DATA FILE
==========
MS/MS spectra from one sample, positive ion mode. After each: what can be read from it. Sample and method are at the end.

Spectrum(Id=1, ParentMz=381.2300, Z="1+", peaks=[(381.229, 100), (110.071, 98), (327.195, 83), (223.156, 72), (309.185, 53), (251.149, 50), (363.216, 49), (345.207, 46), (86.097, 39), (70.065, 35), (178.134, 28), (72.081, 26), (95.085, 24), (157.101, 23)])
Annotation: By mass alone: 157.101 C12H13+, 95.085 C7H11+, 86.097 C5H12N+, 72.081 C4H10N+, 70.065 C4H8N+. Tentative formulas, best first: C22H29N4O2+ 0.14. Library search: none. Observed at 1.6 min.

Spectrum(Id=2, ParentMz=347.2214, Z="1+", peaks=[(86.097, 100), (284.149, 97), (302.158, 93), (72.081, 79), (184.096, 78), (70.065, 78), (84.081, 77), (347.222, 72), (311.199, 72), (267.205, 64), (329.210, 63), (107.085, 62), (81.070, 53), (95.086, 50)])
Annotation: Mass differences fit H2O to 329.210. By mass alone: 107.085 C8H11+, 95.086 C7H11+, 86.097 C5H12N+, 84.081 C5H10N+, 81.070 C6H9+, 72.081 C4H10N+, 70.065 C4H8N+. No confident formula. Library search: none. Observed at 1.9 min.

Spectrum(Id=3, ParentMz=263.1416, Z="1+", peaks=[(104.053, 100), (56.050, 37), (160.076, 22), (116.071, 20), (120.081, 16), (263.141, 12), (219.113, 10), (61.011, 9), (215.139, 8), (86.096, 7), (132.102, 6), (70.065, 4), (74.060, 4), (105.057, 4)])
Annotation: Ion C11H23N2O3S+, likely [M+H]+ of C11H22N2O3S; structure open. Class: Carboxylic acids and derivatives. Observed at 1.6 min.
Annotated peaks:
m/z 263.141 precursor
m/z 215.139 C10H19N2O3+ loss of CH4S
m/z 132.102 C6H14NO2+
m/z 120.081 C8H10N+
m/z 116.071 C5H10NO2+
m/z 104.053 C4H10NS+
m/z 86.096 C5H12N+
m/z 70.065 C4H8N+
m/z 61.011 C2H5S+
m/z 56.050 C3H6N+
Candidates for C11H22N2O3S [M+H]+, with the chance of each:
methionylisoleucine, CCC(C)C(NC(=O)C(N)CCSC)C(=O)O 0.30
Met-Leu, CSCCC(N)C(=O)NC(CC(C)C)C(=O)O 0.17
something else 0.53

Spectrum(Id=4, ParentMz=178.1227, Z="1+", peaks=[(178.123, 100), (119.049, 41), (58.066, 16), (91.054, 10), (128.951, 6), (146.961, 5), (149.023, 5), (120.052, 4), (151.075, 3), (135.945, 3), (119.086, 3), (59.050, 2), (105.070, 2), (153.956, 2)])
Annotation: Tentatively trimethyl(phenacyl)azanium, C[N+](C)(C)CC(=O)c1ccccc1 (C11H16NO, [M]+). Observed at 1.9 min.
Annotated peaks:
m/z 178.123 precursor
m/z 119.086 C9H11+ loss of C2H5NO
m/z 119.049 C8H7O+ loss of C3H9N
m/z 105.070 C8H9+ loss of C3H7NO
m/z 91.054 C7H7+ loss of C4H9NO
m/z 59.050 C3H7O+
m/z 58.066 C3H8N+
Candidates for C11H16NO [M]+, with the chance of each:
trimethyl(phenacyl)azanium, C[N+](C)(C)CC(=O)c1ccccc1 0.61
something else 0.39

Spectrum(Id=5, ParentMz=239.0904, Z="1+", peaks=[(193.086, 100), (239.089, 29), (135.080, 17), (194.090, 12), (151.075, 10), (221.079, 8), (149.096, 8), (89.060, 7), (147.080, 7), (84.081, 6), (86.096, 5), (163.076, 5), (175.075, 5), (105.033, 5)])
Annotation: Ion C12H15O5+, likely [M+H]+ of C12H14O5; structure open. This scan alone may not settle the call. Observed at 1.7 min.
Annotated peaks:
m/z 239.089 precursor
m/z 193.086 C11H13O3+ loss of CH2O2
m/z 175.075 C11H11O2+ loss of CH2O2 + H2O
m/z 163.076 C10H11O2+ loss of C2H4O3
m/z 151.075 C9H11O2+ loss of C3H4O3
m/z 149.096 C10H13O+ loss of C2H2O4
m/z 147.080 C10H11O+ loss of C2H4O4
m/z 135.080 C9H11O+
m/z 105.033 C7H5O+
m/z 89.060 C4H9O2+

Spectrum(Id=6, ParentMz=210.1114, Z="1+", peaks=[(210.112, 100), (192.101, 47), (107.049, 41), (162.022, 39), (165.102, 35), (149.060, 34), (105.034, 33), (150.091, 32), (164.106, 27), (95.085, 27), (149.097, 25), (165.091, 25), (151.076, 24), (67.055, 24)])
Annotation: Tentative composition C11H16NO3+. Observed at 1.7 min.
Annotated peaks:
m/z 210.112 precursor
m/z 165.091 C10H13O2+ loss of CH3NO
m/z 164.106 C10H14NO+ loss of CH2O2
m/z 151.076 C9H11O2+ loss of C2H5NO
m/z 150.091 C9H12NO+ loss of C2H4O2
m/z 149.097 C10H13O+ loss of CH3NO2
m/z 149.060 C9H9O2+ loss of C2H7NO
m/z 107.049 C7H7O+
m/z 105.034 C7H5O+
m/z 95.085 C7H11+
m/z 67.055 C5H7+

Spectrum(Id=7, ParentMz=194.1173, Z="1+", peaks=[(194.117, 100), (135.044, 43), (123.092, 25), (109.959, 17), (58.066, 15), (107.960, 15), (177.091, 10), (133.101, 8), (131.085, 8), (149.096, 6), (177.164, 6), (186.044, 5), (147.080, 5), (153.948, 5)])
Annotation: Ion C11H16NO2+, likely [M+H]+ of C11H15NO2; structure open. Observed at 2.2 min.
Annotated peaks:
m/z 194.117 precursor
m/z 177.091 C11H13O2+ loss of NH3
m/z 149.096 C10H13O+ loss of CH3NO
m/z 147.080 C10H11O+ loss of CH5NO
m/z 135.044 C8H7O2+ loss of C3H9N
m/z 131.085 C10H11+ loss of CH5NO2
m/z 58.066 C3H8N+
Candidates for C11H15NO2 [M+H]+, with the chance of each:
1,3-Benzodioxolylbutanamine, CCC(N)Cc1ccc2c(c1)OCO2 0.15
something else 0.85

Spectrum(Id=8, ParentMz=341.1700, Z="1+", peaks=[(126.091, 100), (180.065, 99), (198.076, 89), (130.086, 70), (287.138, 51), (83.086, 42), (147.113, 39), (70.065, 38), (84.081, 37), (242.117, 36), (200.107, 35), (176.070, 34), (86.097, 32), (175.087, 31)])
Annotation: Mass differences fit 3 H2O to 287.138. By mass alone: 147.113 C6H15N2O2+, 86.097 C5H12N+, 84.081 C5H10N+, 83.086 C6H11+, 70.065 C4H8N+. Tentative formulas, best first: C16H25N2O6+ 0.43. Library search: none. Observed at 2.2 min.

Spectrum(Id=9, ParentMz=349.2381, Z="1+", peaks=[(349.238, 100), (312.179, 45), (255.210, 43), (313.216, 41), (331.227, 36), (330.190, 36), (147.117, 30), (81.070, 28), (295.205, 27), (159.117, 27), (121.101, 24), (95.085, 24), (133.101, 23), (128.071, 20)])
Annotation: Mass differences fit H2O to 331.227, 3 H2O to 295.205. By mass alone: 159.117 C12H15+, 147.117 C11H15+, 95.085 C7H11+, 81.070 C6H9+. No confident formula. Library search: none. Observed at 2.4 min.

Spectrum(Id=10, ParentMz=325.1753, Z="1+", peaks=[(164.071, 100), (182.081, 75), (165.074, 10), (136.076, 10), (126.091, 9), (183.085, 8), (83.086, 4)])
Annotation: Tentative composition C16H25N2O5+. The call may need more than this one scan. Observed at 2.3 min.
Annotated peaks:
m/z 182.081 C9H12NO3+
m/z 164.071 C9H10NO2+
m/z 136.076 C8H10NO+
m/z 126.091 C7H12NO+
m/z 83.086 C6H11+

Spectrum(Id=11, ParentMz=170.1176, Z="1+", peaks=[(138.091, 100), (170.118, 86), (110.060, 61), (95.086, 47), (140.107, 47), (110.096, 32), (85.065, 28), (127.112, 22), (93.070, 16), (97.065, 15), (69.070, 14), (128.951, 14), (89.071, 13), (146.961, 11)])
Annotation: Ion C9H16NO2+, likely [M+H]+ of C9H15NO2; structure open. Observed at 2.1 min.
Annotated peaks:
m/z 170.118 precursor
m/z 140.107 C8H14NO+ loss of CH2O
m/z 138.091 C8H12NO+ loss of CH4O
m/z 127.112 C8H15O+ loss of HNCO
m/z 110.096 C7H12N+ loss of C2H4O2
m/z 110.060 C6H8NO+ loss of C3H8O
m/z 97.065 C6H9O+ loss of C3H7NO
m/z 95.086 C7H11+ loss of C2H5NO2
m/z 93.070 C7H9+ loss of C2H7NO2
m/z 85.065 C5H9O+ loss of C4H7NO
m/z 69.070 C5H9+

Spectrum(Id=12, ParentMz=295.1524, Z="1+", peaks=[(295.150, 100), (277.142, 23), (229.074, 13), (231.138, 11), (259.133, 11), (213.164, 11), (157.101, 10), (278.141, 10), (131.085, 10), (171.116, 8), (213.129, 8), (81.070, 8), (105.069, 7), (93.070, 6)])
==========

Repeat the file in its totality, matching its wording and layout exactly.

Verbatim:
MS/MS spectra from one sample, positive ion mode. After each: what can be read from it. Sample and method are at the end.

Spectrum(Id=1, ParentMz=381.2300, Z="1+", peaks=[(381.229, 100), (110.071, 98), (327.195, 83), (223.156, 72), (309.185, 53), (251.149, 50), (363.216, 49), (345.207, 46), (86.097, 39), (70.065, 35), (178.134, 28), (72.081, 26), (95.085, 24), (157.101, 23)])
Annotation: By mass alone: 157.101 C12H13+, 95.085 C7H11+, 86.097 C5H12N+, 72.081 C4H10N+, 70.065 C4H8N+. Tentative formulas, best first: C22H29N4O2+ 0.14. Library search: none. Observed at 1.6 min.

Spectrum(Id=2, ParentMz=347.2214, Z="1+", peaks=[(86.097, 100), (284.149, 97), (302.158, 93), (72.081, 79), (184.096, 78), (70.065, 78), (84.081, 77), (347.222, 72), (311.199, 72), (267.205, 64), (329.210, 63), (107.085, 62), (81.070, 53), (95.086, 50)])
Annotation: Mass differences fit H2O to 329.210. By mass alone: 107.085 C8H11+, 95.086 C7H11+, 86.097 C5H12N+, 84.081 C5H10N+, 81.070 C6H9+, 72.081 C4H10N+, 70.065 C4H8N+. No confident formula. Library search: none. Observed at 1.9 min.

Spectrum(Id=3, ParentMz=263.1416, Z="1+", peaks=[(104.053, 100), (56.050, 37), (160.076, 22), (116.071, 20), (120.081, 16), (263.141, 12), (219.113, 10), (61.011, 9), (215.139, 8), (86.096, 7), (132.102, 6), (70.065, 4), (74.060, 4), (105.057, 4)])
Annotation: Ion C11H23N2O3S+, likely [M+H]+ of C11H22N2O3S; structure open. Class: Carboxylic acids and derivatives. Observed at 1.6 min.
Annotated peaks:
m/z 263.141 precursor
m/z 215.139 C10H19N2O3+ loss of CH4S
m/z 132.102 C6H14NO2+
m/z 120.081 C8H10N+
m/z 116.071 C5H10NO2+
m/z 104.053 C4H10NS+
m/z 86.096 C5H12N+
m/z 70.065 C4H8N+
m/z 61.011 C2H5S+
m/z 56.050 C3H6N+
Candidates for C11H22N2O3S [M+H]+, with the chance of each:
methionylisoleucine, CCC(C)C(NC(=O)C(N)CCSC)C(=O)O 0.30
Met-Leu, CSCCC(N)C(=O)NC(CC(C)C)C(=O)O 0.17
something else 0.53

Spectrum(Id=4, ParentMz=178.1227, Z="1+", peaks=[(178.123, 100), (119.049, 41), (58.066, 16), (91.054, 10), (128.951, 6), (146.961, 5), (149.023, 5), (120.052, 4), (151.075, 3), (135.945, 3), (119.086, 3), (59.050, 2), (105.070, 2), (153.956, 2)])
Annotation: Tentatively trimethyl(phenacyl)azanium, C[N+](C)(C)CC(=O)c1ccccc1 (C11H16NO, [M]+). Observed at 1.9 min.
Annotated peaks:
m/z 178.123 precursor
m/z 119.086 C9H11+ loss of C2H5NO
m/z 119.049 C8H7O+ loss of C3H9N
m/z 105.070 C8H9+ loss of C3H7NO
m/z 91.054 C7H7+ loss of C4H9NO
m/z 59.050 C3H7O+
m/z 58.066 C3H8N+
Candidates for C11H16NO [M]+, with the chance of each:
trimethyl(phenacyl)azanium, C[N+](C)(C)CC(=O)c1ccccc1 0.61
something else 0.39

Spectrum(Id=5, ParentMz=239.0904, Z="1+", peaks=[(193.086, 100), (239.089, 29), (135.080, 17), (194.090, 12), (151.075, 10), (221.079, 8), (149.096, 8), (89.060, 7), (147.080, 7), (84.081, 6), (86.096, 5), (163.076, 5), (175.075, 5), (105.033, 5)])
Annotation: Ion C12H15O5+, likely [M+H]+ of C12H14O5; structure open. This scan alone may not settle the call. Observed at 1.7 min.
Annotated peaks:
m/z 239.089 precursor
m/z 193.086 C11H13O3+ loss of CH2O2
m/z 175.075 C11H11O2+ loss of CH2O2 + H2O
m/z 163.076 C10H11O2+ loss of C2H4O3
m/z 151.075 C9H11O2+ loss of C3H4O3
m/z 149.096 C10H13O+ loss of C2H2O4
m/z 147.080 C10H11O+ loss of C2H4O4
m/z 135.080 C9H11O+
m/z 105.033 C7H5O+
m/z 89.060 C4H9O2+

Spectrum(Id=6, ParentMz=210.1114, Z="1+", peaks=[(210.112, 100), (192.101, 47), (107.049, 41), (162.022, 39), (165.102, 35), (149.060, 34), (105.034, 33), (150.091, 32), (164.106, 27), (95.085, 27), (149.097, 25), (165.091, 25), (151.076, 24), (67.055, 24)])
Annotation: Tentative composition C11H16NO3+. Observed at 1.7 min.
Annotated peaks:
m/z 210.112 precursor
m/z 165.091 C10H13O2+ loss of CH3NO
m/z 164.106 C10H14NO+ loss of CH2O2
m/z 151.076 C9H11O2+ loss of C2H5NO
m/z 150.091 C9H12NO+ loss of C2H4O2
m/z 149.097 C10H13O+ loss of CH3NO2
m/z 149.060 C9H9O2+ loss of C2H7NO
m/z 107.049 C7H7O+
m/z 105.034 C7H5O+
m/z 95.085 C7H11+
m/z 67.055 C5H7+

Spectrum(Id=7, ParentMz=194.1173, Z="1+", peaks=[(194.117, 100), (135.044, 43), (123.092, 25), (109.959, 17), (58.066, 15), (107.960, 15), (177.091, 10), (133.101, 8), (131.085, 8), (149.096, 6), (177.164, 6), (186.044, 5), (147.080, 5), (153.948, 5)])
Annotation: Ion C11H16NO2+, likely [M+H]+ of C11H15NO2; structure open. Observed at 2.2 min.
Annotated peaks:
m/z 194.117 precursor
m/z 177.091 C11H13O2+ loss of NH3
m/z 149.096 C10H13O+ loss of CH3NO
m/z 147.080 C10H11O+ loss of CH5NO
m/z 135.044 C8H7O2+ loss of C3H9N
m/z 131.085 C10H11+ loss of CH5NO2
m/z 58.066 C3H8N+
Candidates for C11H15NO2 [M+H]+, with the chance of each:
1,3-Benzodioxolylbutanamine, CCC(N)Cc1ccc2c(c1)OCO2 0.15
something else 0.85

Spectrum(Id=8, ParentMz=341.1700, Z="1+", peaks=[(126.091, 100), (180.065, 99), (198.076, 89), (130.086, 70), (287.138, 51), (83.086, 42), (147.113, 39), (70.065, 38), (84.081, 37), (242.117, 36), (200.107, 35), (176.070, 34), (86.097, 32), (175.087, 31)])
Annotation: Mass differences fit 3 H2O to 287.138. By mass alone: 147.113 C6H15N2O2+, 86.097 C5H12N+, 84.081 C5H10N+, 83.086 C6H11+, 70.065 C4H8N+. Tentative formulas, best first: C16H25N2O6+ 0.43. Library search: none. Observed at 2.2 min.

Spectrum(Id=9, ParentMz=349.2381, Z="1+", peaks=[(349.238, 100), (312.179, 45), (255.210, 43), (313.216, 41), (331.227, 36), (330.190, 36), (147.117, 30), (81.070, 28), (295.205, 27), (159.117, 27), (121.101, 24), (95.085, 24), (133.101, 23), (128.071, 20)])
Annotation: Mass differences fit H2O to 331.227, 3 H2O to 295.205. By mass alone: 159.117 C12H15+, 147.117 C11H15+, 95.085 C7H11+, 81.070 C6H9+. No confident formula. Library search: none. Observed at 2.4 min.

Spectrum(Id=10, ParentMz=325.1753, Z="1+", peaks=[(164.071, 100), (182.081, 75), (165.074, 10), (136.076, 10), (126.091, 9), (183.085, 8), (83.086, 4)])
Annotation: Tentative composition C16H25N2O5+. The call may need more than this one scan. Observed at 2.3 min.
Annotated peaks:
m/z 182.081 C9H12NO3+
m/z 164.071 C9H10NO2+
m/z 136.076 C8H10NO+
m/z 126.091 C7H12NO+
m/z 83.086 C6H11+

Spectrum(Id=11, ParentMz=170.1176, Z="1+", peaks=[(138.091, 100), (170.118, 86), (110.060, 61), (95.086, 47), (140.107, 47), (110.096, 32), (85.065, 28), (127.112, 22), (93.070, 16), (97.065, 15), (69.070, 14), (128.951, 14), (89.071, 13), (146.961, 11)])
Annotation: Ion C9H16NO2+, likely [M+H]+ of C9H15NO2; structure open. Observed at 2.1 min.
Annotated peaks:
m/z 170.118 precursor
m/z 140.107 C8H14NO+ loss of CH2O
m/z 138.091 C8H12NO+ loss of CH4O
m/z 127.112 C8H15O+ loss of HNCO
m/z 110.096 C7H12N+ loss of C2H4O2
m/z 110.060 C6H8NO+ loss of C3H8O
m/z 97.065 C6H9O+ loss of C3H7NO
m/z 95.086 C7H11+ loss of C2H5NO2
m/z 93.070 C7H9+ loss of C2H7NO2
m/z 85.065 C5H9O+ loss of C4H7NO
m/z 69.070 C5H9+

Spectrum(Id=12, ParentMz=295.1524, Z="1+", peaks=[(295.150, 100), (277.142, 23), (229.074, 13), (231.138, 11), (259.133, 11), (213.164, 11), (157.101, 10), (278.141, 10), (131.085, 10), (171.116, 8), (213.129, 8), (81.070, 8), (105.069, 7), (93.070, 6)])